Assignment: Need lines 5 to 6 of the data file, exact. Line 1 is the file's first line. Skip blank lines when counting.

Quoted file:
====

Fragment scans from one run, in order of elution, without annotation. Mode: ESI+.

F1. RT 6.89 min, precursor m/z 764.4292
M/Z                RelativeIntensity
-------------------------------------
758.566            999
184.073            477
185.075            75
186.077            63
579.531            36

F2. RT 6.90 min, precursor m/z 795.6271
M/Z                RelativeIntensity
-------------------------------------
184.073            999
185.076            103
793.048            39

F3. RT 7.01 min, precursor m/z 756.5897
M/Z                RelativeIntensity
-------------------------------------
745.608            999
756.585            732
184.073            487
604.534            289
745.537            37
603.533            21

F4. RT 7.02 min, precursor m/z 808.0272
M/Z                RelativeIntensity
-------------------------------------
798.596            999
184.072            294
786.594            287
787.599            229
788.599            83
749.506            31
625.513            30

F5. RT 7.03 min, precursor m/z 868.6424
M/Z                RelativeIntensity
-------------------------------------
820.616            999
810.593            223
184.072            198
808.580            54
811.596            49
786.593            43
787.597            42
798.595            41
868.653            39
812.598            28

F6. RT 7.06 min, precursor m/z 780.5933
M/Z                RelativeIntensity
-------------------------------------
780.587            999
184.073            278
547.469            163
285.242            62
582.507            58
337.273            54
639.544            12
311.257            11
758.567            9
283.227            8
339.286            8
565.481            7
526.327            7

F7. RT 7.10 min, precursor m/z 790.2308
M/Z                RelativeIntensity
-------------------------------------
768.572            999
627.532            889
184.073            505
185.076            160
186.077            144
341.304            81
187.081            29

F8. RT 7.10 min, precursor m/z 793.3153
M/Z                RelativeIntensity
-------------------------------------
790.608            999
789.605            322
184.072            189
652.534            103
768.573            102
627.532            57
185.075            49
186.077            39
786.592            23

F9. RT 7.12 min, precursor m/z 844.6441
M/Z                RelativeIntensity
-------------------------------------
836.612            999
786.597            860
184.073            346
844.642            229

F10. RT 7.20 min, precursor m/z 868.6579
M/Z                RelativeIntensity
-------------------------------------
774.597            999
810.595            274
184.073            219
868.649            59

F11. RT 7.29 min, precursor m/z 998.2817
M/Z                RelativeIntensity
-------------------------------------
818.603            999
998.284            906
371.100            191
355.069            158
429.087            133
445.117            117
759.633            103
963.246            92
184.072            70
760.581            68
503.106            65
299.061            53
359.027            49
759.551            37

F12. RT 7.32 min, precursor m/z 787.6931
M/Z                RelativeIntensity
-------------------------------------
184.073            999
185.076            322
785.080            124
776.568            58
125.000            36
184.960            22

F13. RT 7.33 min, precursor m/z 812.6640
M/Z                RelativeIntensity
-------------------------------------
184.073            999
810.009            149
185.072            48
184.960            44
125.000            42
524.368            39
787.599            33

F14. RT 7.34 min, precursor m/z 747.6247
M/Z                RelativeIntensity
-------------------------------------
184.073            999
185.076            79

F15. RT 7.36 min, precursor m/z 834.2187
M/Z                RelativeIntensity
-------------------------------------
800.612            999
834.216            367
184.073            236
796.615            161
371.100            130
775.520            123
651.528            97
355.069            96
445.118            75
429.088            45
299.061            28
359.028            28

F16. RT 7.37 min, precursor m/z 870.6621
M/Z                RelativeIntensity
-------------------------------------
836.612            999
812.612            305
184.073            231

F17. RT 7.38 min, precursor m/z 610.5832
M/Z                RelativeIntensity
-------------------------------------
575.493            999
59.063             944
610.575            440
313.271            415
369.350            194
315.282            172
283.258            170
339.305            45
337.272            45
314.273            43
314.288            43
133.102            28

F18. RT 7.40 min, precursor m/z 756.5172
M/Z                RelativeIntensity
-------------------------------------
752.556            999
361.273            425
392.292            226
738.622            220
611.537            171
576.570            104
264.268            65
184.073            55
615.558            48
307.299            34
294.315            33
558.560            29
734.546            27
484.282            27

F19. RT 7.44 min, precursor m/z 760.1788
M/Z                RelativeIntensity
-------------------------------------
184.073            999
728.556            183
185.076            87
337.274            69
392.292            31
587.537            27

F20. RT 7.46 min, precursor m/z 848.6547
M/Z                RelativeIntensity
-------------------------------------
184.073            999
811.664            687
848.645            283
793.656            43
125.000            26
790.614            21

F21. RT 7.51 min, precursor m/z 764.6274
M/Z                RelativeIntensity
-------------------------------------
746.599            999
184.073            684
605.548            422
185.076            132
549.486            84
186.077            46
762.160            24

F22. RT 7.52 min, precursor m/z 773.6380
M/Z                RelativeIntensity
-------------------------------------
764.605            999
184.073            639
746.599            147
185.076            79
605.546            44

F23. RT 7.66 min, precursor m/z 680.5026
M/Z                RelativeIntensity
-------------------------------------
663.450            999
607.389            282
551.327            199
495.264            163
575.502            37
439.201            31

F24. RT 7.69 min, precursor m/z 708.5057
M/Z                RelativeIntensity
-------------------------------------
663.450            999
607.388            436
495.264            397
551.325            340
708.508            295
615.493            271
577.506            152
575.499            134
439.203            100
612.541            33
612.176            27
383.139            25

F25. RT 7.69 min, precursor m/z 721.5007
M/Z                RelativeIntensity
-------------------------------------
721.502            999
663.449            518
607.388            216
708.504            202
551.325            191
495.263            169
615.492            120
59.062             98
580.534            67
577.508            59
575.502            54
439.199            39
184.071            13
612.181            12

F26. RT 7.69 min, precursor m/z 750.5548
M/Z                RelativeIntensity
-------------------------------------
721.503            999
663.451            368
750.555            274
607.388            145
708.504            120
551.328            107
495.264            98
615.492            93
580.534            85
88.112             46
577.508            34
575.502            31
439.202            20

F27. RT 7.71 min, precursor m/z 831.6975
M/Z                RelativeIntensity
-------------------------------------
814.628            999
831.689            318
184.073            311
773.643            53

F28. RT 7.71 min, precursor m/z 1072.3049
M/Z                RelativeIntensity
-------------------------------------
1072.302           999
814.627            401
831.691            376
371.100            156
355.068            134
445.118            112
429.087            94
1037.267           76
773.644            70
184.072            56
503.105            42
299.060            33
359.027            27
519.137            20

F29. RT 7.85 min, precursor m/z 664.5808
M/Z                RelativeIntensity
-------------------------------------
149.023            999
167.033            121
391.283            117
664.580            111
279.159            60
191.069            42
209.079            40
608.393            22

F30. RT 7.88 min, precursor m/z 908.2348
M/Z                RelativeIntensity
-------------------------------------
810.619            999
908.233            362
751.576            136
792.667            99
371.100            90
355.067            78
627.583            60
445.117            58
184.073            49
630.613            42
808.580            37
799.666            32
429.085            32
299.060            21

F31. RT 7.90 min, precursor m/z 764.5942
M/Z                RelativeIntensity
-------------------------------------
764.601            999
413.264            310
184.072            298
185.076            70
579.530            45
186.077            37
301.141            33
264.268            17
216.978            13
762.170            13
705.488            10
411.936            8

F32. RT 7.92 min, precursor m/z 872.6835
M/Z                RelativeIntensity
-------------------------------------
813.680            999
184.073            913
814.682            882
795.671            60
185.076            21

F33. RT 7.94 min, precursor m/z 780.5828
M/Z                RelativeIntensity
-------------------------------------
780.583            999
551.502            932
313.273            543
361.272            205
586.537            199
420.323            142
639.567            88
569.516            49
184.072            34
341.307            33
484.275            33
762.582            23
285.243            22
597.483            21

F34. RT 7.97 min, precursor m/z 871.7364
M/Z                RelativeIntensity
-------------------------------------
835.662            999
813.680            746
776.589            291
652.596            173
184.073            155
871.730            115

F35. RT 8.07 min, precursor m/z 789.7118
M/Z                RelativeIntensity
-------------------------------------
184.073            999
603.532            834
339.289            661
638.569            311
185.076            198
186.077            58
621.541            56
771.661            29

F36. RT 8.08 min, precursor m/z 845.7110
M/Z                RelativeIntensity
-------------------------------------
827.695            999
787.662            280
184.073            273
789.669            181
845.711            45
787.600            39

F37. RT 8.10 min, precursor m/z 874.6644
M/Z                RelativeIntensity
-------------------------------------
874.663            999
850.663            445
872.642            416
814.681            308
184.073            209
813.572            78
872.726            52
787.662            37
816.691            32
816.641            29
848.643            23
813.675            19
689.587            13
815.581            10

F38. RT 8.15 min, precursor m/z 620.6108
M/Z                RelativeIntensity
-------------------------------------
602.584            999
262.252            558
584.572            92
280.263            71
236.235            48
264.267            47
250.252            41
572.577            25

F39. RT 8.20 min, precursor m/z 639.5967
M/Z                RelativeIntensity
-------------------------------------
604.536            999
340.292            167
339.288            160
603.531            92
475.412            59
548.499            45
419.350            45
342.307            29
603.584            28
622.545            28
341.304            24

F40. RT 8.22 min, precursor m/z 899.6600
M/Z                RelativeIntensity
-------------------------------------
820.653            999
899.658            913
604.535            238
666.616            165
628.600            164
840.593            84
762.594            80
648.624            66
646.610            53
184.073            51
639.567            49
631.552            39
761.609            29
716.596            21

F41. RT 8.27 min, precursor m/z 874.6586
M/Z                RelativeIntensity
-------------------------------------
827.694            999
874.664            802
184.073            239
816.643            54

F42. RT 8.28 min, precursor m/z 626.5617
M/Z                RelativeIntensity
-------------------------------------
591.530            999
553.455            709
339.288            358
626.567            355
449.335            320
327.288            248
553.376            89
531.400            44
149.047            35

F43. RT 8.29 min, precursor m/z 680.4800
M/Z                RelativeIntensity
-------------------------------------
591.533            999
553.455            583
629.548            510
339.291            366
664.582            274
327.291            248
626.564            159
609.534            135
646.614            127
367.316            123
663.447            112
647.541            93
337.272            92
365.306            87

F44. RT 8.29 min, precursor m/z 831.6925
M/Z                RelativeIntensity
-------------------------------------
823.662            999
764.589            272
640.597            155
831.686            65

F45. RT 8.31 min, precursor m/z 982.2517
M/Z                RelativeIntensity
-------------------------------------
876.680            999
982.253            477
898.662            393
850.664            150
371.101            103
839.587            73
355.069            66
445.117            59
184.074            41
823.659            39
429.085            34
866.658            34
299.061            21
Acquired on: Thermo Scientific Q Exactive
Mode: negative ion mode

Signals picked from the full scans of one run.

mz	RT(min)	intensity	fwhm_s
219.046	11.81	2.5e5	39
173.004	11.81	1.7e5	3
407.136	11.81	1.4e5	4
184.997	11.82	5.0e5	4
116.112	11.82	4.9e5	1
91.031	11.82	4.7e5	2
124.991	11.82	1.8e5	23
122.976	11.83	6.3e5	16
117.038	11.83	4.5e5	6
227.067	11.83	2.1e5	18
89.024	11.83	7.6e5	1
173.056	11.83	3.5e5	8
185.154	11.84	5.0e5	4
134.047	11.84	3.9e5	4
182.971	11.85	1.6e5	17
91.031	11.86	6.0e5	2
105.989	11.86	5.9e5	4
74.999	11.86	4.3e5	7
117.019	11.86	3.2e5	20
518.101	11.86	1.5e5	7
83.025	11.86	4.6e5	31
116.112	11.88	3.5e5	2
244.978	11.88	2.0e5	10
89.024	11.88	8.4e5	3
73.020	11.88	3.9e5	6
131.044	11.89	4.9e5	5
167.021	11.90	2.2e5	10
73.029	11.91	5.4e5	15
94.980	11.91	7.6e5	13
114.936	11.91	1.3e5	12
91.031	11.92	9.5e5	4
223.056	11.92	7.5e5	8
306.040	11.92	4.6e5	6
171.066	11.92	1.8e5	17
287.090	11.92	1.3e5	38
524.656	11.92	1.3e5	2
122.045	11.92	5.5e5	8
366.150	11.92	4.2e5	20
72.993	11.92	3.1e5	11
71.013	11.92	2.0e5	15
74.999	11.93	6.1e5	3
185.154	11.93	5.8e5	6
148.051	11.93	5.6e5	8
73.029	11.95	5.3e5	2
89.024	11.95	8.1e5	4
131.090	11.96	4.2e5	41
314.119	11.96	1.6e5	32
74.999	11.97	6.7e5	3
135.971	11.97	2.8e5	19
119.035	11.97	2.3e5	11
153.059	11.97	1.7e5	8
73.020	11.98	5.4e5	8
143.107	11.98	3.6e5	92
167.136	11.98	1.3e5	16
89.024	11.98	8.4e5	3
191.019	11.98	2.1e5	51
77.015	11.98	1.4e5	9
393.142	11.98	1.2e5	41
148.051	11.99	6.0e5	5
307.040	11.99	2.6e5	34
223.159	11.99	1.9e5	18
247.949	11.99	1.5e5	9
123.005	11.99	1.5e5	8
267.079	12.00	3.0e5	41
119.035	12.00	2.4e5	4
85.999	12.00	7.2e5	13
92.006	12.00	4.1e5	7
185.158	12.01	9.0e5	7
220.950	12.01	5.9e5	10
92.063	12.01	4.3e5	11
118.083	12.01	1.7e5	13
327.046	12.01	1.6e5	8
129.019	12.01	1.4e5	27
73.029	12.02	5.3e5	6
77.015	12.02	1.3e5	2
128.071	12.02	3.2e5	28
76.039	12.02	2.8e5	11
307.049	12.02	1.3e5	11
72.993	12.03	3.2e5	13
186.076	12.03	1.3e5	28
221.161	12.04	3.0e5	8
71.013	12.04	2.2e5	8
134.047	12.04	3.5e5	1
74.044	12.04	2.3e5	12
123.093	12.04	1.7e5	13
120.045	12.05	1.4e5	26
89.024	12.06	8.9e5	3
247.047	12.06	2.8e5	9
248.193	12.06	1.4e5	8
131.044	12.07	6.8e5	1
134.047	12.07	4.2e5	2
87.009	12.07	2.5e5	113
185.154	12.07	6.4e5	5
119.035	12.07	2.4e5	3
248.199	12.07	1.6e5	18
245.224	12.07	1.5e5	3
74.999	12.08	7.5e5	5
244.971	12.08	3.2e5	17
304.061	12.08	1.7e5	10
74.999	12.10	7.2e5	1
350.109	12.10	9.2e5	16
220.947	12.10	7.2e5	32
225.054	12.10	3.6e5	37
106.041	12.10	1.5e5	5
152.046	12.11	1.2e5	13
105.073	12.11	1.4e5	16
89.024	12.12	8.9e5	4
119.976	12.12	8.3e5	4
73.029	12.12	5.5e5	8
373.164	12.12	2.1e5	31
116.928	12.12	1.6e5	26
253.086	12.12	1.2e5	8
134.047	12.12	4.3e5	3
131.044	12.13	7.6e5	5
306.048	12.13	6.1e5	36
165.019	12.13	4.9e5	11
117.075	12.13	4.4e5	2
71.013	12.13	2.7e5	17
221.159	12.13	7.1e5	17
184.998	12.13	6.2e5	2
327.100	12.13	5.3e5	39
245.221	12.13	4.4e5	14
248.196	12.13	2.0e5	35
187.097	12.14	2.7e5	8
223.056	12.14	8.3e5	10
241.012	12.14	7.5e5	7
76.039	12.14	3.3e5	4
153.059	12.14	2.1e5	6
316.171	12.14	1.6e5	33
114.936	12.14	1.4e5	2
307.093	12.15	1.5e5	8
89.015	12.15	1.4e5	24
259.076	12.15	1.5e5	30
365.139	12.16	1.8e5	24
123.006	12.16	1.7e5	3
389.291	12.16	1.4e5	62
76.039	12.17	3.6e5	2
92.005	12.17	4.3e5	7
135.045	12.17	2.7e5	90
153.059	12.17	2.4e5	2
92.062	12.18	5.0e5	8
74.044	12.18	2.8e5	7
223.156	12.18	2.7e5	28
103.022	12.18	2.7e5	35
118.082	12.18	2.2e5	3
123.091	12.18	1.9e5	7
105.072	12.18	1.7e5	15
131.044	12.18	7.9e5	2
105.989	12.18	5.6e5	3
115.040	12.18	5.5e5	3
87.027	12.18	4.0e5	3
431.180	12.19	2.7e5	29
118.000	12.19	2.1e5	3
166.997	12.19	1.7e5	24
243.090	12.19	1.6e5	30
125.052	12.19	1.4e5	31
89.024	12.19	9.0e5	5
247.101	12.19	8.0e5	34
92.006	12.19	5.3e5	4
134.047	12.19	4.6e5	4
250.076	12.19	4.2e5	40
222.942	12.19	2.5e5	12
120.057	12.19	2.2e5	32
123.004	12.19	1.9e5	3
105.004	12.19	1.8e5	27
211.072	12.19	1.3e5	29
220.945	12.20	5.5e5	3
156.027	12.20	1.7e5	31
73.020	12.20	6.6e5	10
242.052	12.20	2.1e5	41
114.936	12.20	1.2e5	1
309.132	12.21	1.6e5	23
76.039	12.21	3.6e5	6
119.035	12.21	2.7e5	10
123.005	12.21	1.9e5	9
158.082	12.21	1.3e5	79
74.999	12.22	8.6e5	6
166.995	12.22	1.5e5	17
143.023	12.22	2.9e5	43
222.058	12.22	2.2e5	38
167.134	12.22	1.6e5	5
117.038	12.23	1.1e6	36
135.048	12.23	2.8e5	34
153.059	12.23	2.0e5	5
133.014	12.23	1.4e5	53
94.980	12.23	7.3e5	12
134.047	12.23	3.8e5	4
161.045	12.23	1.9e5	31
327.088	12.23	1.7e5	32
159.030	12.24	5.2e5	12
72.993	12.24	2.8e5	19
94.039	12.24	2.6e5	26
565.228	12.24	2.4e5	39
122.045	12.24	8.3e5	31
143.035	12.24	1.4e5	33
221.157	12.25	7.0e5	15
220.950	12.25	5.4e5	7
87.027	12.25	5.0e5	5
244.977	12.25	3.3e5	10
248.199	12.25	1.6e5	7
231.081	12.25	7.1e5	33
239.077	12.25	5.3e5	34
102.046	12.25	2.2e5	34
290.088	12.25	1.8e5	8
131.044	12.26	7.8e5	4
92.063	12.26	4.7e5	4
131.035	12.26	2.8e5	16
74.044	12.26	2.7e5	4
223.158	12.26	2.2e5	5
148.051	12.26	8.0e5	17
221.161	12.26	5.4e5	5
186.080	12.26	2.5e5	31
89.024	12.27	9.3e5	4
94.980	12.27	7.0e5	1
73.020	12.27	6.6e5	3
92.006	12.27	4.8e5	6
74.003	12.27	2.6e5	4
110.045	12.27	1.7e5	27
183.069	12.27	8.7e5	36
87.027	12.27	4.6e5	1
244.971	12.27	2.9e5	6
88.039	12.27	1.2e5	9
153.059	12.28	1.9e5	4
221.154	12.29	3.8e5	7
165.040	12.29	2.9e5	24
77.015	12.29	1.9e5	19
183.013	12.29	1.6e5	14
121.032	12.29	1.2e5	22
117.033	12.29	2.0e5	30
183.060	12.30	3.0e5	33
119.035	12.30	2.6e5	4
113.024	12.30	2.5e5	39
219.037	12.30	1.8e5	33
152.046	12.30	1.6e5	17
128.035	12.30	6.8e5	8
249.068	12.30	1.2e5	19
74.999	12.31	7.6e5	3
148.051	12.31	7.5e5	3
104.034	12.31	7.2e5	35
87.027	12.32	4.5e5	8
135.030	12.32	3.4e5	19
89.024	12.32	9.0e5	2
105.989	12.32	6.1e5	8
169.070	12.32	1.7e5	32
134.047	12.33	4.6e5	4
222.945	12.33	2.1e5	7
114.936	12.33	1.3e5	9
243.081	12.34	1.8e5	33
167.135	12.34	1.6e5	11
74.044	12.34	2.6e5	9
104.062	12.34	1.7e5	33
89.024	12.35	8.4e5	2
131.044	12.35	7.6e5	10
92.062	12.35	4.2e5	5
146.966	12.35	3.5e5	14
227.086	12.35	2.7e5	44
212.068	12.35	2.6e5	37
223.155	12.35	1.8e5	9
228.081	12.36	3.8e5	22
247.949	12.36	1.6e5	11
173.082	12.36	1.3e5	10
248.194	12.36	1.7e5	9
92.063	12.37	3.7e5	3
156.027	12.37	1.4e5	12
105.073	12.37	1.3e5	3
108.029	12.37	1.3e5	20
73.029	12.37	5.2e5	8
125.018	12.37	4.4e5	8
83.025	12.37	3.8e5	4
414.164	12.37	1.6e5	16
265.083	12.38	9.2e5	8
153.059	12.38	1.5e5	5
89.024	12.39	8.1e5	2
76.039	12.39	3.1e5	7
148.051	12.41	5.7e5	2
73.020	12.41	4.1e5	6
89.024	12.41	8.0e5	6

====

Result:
758.566            999
184.073            477